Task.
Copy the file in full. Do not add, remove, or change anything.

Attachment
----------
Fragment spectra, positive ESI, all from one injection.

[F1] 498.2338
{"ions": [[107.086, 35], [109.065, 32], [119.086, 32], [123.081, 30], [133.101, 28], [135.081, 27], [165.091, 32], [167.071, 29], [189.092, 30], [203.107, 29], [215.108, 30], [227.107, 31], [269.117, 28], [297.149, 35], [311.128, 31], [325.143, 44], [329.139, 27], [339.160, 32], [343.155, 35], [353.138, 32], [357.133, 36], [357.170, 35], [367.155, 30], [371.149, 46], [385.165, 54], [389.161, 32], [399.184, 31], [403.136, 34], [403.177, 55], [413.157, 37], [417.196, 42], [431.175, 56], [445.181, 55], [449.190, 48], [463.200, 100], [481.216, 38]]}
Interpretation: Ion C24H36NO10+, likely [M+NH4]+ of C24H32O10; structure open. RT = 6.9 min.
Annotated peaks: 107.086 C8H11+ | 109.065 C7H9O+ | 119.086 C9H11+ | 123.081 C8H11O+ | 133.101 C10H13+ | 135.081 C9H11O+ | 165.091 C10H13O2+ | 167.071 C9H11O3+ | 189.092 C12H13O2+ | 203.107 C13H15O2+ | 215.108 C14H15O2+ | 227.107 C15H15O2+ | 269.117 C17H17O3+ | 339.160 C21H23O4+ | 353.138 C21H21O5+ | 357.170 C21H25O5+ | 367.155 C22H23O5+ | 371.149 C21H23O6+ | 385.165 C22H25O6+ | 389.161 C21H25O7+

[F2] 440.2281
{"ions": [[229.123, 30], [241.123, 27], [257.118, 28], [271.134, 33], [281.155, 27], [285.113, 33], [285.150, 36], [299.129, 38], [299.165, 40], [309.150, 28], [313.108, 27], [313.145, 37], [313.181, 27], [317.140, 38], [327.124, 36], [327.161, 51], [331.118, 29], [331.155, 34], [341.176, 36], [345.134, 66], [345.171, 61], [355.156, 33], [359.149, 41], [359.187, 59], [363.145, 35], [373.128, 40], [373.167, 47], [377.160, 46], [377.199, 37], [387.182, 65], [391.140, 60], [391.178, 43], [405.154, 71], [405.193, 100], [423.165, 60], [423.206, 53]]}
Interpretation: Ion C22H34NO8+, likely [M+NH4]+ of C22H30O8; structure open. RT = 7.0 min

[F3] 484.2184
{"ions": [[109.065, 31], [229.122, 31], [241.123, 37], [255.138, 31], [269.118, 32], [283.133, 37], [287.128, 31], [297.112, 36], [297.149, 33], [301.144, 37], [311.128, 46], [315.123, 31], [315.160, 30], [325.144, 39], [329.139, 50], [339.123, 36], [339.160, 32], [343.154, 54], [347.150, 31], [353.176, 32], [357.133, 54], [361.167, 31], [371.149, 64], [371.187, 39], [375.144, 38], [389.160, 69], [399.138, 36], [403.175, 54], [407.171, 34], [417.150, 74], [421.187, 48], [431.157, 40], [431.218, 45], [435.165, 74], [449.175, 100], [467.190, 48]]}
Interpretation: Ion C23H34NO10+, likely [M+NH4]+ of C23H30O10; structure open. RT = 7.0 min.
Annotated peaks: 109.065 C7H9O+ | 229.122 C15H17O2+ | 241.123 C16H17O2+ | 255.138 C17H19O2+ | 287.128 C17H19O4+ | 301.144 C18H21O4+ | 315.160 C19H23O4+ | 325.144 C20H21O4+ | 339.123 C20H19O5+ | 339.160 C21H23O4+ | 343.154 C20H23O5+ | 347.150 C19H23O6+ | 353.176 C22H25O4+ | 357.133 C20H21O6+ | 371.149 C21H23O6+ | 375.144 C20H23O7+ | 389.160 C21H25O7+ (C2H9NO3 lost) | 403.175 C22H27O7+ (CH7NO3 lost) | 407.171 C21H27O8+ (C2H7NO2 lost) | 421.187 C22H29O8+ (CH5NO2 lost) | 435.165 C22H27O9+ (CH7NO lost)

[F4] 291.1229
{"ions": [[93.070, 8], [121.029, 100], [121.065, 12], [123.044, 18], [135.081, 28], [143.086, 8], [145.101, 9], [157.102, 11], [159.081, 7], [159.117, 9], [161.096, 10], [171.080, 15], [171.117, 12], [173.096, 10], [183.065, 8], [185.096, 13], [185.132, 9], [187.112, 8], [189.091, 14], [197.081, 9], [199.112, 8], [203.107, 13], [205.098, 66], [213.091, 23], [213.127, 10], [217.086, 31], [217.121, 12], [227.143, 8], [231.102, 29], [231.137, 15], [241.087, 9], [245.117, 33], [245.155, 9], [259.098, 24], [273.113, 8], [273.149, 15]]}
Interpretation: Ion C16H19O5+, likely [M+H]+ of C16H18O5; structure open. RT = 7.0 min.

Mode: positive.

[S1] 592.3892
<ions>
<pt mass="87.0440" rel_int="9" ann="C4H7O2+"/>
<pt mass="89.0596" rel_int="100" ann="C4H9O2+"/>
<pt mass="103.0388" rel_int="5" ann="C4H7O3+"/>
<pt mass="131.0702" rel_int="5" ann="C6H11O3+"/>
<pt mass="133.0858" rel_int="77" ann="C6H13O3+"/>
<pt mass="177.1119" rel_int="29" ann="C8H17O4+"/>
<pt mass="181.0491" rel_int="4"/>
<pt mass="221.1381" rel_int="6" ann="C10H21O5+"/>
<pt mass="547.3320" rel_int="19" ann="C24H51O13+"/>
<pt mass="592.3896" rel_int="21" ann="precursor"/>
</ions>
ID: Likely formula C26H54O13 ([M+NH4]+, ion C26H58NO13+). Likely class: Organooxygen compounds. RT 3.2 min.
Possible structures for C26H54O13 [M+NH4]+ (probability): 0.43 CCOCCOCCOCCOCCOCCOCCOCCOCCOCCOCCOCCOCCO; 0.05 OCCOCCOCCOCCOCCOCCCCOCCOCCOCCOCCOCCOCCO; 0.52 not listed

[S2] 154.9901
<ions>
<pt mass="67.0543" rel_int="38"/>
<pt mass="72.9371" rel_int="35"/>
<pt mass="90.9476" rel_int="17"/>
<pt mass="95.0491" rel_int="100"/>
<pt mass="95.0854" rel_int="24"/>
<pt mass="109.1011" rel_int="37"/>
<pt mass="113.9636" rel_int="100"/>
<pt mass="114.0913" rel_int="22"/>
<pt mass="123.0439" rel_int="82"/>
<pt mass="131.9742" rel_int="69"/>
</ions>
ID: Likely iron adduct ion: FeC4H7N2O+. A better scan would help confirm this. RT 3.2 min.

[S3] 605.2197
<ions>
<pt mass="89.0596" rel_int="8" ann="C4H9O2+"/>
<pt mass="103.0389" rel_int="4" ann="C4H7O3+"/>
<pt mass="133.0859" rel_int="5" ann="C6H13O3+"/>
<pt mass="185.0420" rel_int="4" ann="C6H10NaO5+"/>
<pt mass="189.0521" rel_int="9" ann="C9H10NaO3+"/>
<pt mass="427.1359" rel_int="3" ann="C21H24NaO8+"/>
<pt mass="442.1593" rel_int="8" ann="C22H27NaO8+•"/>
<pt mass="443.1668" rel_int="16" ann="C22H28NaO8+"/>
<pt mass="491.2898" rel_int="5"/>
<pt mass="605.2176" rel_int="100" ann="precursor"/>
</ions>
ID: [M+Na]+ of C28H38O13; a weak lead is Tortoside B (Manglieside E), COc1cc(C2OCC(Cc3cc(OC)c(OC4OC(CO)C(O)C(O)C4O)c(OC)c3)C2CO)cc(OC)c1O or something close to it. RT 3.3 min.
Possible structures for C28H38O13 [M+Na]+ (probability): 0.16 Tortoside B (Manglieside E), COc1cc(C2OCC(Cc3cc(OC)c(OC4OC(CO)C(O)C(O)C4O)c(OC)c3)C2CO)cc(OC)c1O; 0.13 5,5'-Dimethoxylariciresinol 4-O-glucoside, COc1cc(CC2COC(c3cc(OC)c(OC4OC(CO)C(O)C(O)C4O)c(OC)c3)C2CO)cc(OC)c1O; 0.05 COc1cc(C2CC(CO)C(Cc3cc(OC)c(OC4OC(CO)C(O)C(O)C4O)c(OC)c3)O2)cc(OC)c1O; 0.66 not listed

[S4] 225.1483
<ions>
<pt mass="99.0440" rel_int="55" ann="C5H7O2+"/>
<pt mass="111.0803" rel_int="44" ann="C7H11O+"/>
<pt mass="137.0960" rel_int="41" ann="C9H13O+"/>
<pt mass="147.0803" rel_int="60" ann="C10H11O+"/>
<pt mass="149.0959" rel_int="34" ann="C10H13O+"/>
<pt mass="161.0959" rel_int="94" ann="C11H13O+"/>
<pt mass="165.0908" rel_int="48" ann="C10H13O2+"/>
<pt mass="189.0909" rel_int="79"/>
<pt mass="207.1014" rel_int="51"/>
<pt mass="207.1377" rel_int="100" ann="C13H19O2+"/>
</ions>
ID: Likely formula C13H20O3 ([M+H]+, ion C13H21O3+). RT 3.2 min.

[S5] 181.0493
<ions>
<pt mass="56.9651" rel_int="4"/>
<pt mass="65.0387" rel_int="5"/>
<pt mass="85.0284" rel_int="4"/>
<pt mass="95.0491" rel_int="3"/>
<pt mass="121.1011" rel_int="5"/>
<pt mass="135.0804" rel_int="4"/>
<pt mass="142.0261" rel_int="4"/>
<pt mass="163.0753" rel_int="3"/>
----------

Fragment spectra, positive ESI, all from one injection.

[F1] 498.2338
{"ions": [[107.086, 35], [109.065, 32], [119.086, 32], [123.081, 30], [133.101, 28], [135.081, 27], [165.091, 32], [167.071, 29], [189.092, 30], [203.107, 29], [215.108, 30], [227.107, 31], [269.117, 28], [297.149, 35], [311.128, 31], [325.143, 44], [329.139, 27], [339.160, 32], [343.155, 35], [353.138, 32], [357.133, 36], [357.170, 35], [367.155, 30], [371.149, 46], [385.165, 54], [389.161, 32], [399.184, 31], [403.136, 34], [403.177, 55], [413.157, 37], [417.196, 42], [431.175, 56], [445.181, 55], [449.190, 48], [463.200, 100], [481.216, 38]]}
Interpretation: Ion C24H36NO10+, likely [M+NH4]+ of C24H32O10; structure open. RT = 6.9 min.
Annotated peaks: 107.086 C8H11+ | 109.065 C7H9O+ | 119.086 C9H11+ | 123.081 C8H11O+ | 133.101 C10H13+ | 135.081 C9H11O+ | 165.091 C10H13O2+ | 167.071 C9H11O3+ | 189.092 C12H13O2+ | 203.107 C13H15O2+ | 215.108 C14H15O2+ | 227.107 C15H15O2+ | 269.117 C17H17O3+ | 339.160 C21H23O4+ | 353.138 C21H21O5+ | 357.170 C21H25O5+ | 367.155 C22H23O5+ | 371.149 C21H23O6+ | 385.165 C22H25O6+ | 389.161 C21H25O7+

[F2] 440.2281
{"ions": [[229.123, 30], [241.123, 27], [257.118, 28], [271.134, 33], [281.155, 27], [285.113, 33], [285.150, 36], [299.129, 38], [299.165, 40], [309.150, 28], [313.108, 27], [313.145, 37], [313.181, 27], [317.140, 38], [327.124, 36], [327.161, 51], [331.118, 29], [331.155, 34], [341.176, 36], [345.134, 66], [345.171, 61], [355.156, 33], [359.149, 41], [359.187, 59], [363.145, 35], [373.128, 40], [373.167, 47], [377.160, 46], [377.199, 37], [387.182, 65], [391.140, 60], [391.178, 43], [405.154, 71], [405.193, 100], [423.165, 60], [423.206, 53]]}
Interpretation: Ion C22H34NO8+, likely [M+NH4]+ of C22H30O8; structure open. RT = 7.0 min

[F3] 484.2184
{"ions": [[109.065, 31], [229.122, 31], [241.123, 37], [255.138, 31], [269.118, 32], [283.133, 37], [287.128, 31], [297.112, 36], [297.149, 33], [301.144, 37], [311.128, 46], [315.123, 31], [315.160, 30], [325.144, 39], [329.139, 50], [339.123, 36], [339.160, 32], [343.154, 54], [347.150, 31], [353.176, 32], [357.133, 54], [361.167, 31], [371.149, 64], [371.187, 39], [375.144, 38], [389.160, 69], [399.138, 36], [403.175, 54], [407.171, 34], [417.150, 74], [421.187, 48], [431.157, 40], [431.218, 45], [435.165, 74], [449.175, 100], [467.190, 48]]}
Interpretation: Ion C23H34NO10+, likely [M+NH4]+ of C23H30O10; structure open. RT = 7.0 min.
Annotated peaks: 109.065 C7H9O+ | 229.122 C15H17O2+ | 241.123 C16H17O2+ | 255.138 C17H19O2+ | 287.128 C17H19O4+ | 301.144 C18H21O4+ | 315.160 C19H23O4+ | 325.144 C20H21O4+ | 339.123 C20H19O5+ | 339.160 C21H23O4+ | 343.154 C20H23O5+ | 347.150 C19H23O6+ | 353.176 C22H25O4+ | 357.133 C20H21O6+ | 371.149 C21H23O6+ | 375.144 C20H23O7+ | 389.160 C21H25O7+ (C2H9NO3 lost) | 403.175 C22H27O7+ (CH7NO3 lost) | 407.171 C21H27O8+ (C2H7NO2 lost) | 421.187 C22H29O8+ (CH5NO2 lost) | 435.165 C22H27O9+ (CH7NO lost)

[F4] 291.1229
{"ions": [[93.070, 8], [121.029, 100], [121.065, 12], [123.044, 18], [135.081, 28], [143.086, 8], [145.101, 9], [157.102, 11], [159.081, 7], [159.117, 9], [161.096, 10], [171.080, 15], [171.117, 12], [173.096, 10], [183.065, 8], [185.096, 13], [185.132, 9], [187.112, 8], [189.091, 14], [197.081, 9], [199.112, 8], [203.107, 13], [205.098, 66], [213.091, 23], [213.127, 10], [217.086, 31], [217.121, 12], [227.143, 8], [231.102, 29], [231.137, 15], [241.087, 9], [245.117, 33], [245.155, 9], [259.098, 24], [273.113, 8], [273.149, 15]]}
Interpretation: Ion C16H19O5+, likely [M+H]+ of C16H18O5; structure open. RT = 7.0 min.

Mode: positive.

[S1] 592.3892
<ions>
<pt mass="87.0440" rel_int="9" ann="C4H7O2+"/>
<pt mass="89.0596" rel_int="100" ann="C4H9O2+"/>
<pt mass="103.0388" rel_int="5" ann="C4H7O3+"/>
<pt mass="131.0702" rel_int="5" ann="C6H11O3+"/>
<pt mass="133.0858" rel_int="77" ann="C6H13O3+"/>
<pt mass="177.1119" rel_int="29" ann="C8H17O4+"/>
<pt mass="181.0491" rel_int="4"/>
<pt mass="221.1381" rel_int="6" ann="C10H21O5+"/>
<pt mass="547.3320" rel_int="19" ann="C24H51O13+"/>
<pt mass="592.3896" rel_int="21" ann="precursor"/>
</ions>
ID: Likely formula C26H54O13 ([M+NH4]+, ion C26H58NO13+). Likely class: Organooxygen compounds. RT 3.2 min.
Possible structures for C26H54O13 [M+NH4]+ (probability): 0.43 CCOCCOCCOCCOCCOCCOCCOCCOCCOCCOCCOCCOCCO; 0.05 OCCOCCOCCOCCOCCOCCCCOCCOCCOCCOCCOCCOCCO; 0.52 not listed

[S2] 154.9901
<ions>
<pt mass="67.0543" rel_int="38"/>
<pt mass="72.9371" rel_int="35"/>
<pt mass="90.9476" rel_int="17"/>
<pt mass="95.0491" rel_int="100"/>
<pt mass="95.0854" rel_int="24"/>
<pt mass="109.1011" rel_int="37"/>
<pt mass="113.9636" rel_int="100"/>
<pt mass="114.0913" rel_int="22"/>
<pt mass="123.0439" rel_int="82"/>
<pt mass="131.9742" rel_int="69"/>
</ions>
ID: Likely iron adduct ion: FeC4H7N2O+. A better scan would help confirm this. RT 3.2 min.

[S3] 605.2197
<ions>
<pt mass="89.0596" rel_int="8" ann="C4H9O2+"/>
<pt mass="103.0389" rel_int="4" ann="C4H7O3+"/>
<pt mass="133.0859" rel_int="5" ann="C6H13O3+"/>
<pt mass="185.0420" rel_int="4" ann="C6H10NaO5+"/>
<pt mass="189.0521" rel_int="9" ann="C9H10NaO3+"/>
<pt mass="427.1359" rel_int="3" ann="C21H24NaO8+"/>
<pt mass="442.1593" rel_int="8" ann="C22H27NaO8+•"/>
<pt mass="443.1668" rel_int="16" ann="C22H28NaO8+"/>
<pt mass="491.2898" rel_int="5"/>
<pt mass="605.2176" rel_int="100" ann="precursor"/>
</ions>
ID: [M+Na]+ of C28H38O13; a weak lead is Tortoside B (Manglieside E), COc1cc(C2OCC(Cc3cc(OC)c(OC4OC(CO)C(O)C(O)C4O)c(OC)c3)C2CO)cc(OC)c1O or something close to it. RT 3.3 min.
Possible structures for C28H38O13 [M+Na]+ (probability): 0.16 Tortoside B (Manglieside E), COc1cc(C2OCC(Cc3cc(OC)c(OC4OC(CO)C(O)C(O)C4O)c(OC)c3)C2CO)cc(OC)c1O; 0.13 5,5'-Dimethoxylariciresinol 4-O-glucoside, COc1cc(CC2COC(c3cc(OC)c(OC4OC(CO)C(O)C(O)C4O)c(OC)c3)C2CO)cc(OC)c1O; 0.05 COc1cc(C2CC(CO)C(Cc3cc(OC)c(OC4OC(CO)C(O)C(O)C4O)c(OC)c3)O2)cc(OC)c1O; 0.66 not listed

[S4] 225.1483
<ions>
<pt mass="99.0440" rel_int="55" ann="C5H7O2+"/>
<pt mass="111.0803" rel_int="44" ann="C7H11O+"/>
<pt mass="137.0960" rel_int="41" ann="C9H13O+"/>
<pt mass="147.0803" rel_int="60" ann="C10H11O+"/>
<pt mass="149.0959" rel_int="34" ann="C10H13O+"/>
<pt mass="161.0959" rel_int="94" ann="C11H13O+"/>
<pt mass="165.0908" rel_int="48" ann="C10H13O2+"/>
<pt mass="189.0909" rel_int="79"/>
<pt mass="207.1014" rel_int="51"/>
<pt mass="207.1377" rel_int="100" ann="C13H19O2+"/>
</ions>
ID: Likely formula C13H20O3 ([M+H]+, ion C13H21O3+). RT 3.2 min.

[S5] 181.0493
<ions>
<pt mass="56.9651" rel_int="4"/>
<pt mass="65.0387" rel_int="5"/>
<pt mass="85.0284" rel_int="4"/>
<pt mass="95.0491" rel_int="3"/>
<pt mass="121.1011" rel_int="5"/>
<pt mass="135.0804" rel_int="4"/>
<pt mass="142.0261" rel_int="4"/>
<pt mass="163.0753" rel_int="3"/>